By Catherine Lyst
BBC Scotland news website
The letter describes how the town is "wild with excitement"
A letter sent from Edinburgh on Armistice Day, which celebrates the end of World War I, has been released for the first time.
Posted in the Scottish capital on 11 November 1918, it describes how "the town is wild with excitement" with "flags everywhere".
The letter, bearing the crest of The Ladies Caledonian Club, adds: "What a mercy this awful war is over."
The letter, sent to Strathpeffer, is from a collection by Dr Norman Watson.
Writing to a doctor in the Ross-shire town, the sender, J Scott, wrote: "The town is wild with excitement and it is a lovely day, flags everywhere and everyone carrying one. I have three stuck out of windows at home, Union Jack, Scottish Standard and the American one, joyful day isn't it?
"Princes Street is crowded with people, troops marching, bands playing, cheering, it is fine!"
Dr Watson, a journalist who is a member of the Scottish Postal History Society, told the BBC Scotland news website: "I suppose it really is a unique little item - a personal eye-witness account of the day the First World War ended. That the envelope is postmarked 11 November 1918 adds to its importance, I think.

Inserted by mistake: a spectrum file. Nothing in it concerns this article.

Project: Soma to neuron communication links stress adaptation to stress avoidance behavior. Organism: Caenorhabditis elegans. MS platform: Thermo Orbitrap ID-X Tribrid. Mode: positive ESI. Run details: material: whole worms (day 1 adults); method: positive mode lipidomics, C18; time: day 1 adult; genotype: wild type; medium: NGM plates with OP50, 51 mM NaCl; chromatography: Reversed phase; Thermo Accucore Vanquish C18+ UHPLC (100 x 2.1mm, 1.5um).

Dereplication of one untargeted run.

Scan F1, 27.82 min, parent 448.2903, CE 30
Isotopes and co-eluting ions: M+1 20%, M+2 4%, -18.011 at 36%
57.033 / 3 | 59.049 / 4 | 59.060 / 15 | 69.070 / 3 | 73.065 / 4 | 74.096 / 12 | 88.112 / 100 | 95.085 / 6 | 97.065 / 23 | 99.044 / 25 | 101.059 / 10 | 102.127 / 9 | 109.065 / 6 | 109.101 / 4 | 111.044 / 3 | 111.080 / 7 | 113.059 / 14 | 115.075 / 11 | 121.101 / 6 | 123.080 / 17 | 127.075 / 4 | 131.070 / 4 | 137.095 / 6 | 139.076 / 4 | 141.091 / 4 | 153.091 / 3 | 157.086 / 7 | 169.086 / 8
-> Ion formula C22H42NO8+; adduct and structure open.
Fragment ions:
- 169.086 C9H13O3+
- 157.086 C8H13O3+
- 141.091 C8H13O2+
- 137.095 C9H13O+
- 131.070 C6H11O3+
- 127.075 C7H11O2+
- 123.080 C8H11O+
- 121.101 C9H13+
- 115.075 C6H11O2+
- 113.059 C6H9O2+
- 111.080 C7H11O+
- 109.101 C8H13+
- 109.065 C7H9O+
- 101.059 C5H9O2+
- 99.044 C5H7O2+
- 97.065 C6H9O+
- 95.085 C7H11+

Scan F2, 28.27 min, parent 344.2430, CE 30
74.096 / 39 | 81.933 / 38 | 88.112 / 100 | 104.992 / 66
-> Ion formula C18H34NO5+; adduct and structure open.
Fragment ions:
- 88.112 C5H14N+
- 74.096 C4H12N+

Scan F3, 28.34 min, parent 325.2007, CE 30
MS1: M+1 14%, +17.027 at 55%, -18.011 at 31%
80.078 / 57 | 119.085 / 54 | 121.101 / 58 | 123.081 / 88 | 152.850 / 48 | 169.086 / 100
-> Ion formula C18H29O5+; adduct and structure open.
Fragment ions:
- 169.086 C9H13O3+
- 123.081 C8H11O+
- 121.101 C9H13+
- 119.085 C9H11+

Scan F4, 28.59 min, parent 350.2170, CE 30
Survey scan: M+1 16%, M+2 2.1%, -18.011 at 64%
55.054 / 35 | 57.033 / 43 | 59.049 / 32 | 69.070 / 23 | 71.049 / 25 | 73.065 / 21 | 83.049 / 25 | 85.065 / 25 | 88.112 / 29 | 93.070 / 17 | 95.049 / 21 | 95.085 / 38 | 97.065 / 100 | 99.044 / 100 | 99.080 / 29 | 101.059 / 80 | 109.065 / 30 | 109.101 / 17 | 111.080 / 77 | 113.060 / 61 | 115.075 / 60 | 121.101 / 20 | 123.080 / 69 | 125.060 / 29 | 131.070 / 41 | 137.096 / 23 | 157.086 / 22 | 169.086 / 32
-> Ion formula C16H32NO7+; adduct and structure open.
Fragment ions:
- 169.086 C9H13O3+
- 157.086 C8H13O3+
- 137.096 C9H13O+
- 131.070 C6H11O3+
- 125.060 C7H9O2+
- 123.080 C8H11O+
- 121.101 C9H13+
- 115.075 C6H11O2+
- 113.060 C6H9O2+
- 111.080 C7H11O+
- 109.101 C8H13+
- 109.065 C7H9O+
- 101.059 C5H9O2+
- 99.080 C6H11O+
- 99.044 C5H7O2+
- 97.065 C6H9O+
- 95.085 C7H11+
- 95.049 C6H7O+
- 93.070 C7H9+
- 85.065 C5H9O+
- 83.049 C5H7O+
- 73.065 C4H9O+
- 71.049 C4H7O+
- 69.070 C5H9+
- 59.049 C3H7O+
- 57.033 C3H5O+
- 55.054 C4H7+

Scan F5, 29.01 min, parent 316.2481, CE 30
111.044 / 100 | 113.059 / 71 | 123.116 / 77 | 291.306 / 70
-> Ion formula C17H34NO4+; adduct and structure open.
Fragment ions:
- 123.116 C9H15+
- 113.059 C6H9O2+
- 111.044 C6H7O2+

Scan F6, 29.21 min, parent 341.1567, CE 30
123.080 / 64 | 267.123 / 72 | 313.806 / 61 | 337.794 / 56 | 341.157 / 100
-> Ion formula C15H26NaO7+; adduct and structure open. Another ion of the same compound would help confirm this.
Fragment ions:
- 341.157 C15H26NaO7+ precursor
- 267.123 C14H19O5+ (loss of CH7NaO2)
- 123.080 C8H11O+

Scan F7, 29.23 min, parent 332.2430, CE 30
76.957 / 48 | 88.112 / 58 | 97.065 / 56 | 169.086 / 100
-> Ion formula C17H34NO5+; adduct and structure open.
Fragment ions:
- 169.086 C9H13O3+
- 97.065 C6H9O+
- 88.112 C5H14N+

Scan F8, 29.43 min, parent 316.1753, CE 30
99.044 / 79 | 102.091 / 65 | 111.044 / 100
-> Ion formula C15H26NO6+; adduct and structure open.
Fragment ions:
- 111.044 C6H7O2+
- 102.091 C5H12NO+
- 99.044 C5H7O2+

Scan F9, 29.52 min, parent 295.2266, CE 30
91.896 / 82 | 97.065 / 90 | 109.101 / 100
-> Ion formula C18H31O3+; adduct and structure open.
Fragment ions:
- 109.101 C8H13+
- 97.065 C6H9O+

"You just get the sense that this woman is so excited with her three flags out. It must have been a terrific day.
"Letters like this from Armistice Day are howlingly rare," he added.
"People collected postcards but normal mail tended to be thrown out. To have an eye-witness account of what was happening in Scotland's capital is quite unique."
The letter was sent from Edinburgh and is dated 11 November, 1918
Dr Watson, who obtained the letter from a military collector about 10 years ago, pointed out that the postmark features a wartime slogan - Feed the Guns.
"Its quite ironic that on the day the war is ending, the Edinburgh post office is still using a patriotic slogan," he said.
Dr Watson also owns a postcard sent from Folkestone in Kent at 11pm on 4 August 4 1914, midnight in Berlin, the time of expiration of the British ultimatum to Germany - the moment World War I was declared.
He points out the stark and harrowing contrast to the Armistice Day letter.
Talking about the British Army leaving for France, the card begins..."Dear Aunty, managed to get away. Dreadful time. The mobilisation is dreadful. Everyone gone....The boat was so full you could not walk at all. The Channel is mined. There were hundreds of ships. The scene here is memorable....."
Dr Watson fears that in the days of e-mail and texting, letters depicting historic events will no longer exist in future.
"These letters give you a real feel for what was going on at the time," he said.
"But the art of letter-writing is slowly disappearing and there is a danger that people will stop writing letters altogether."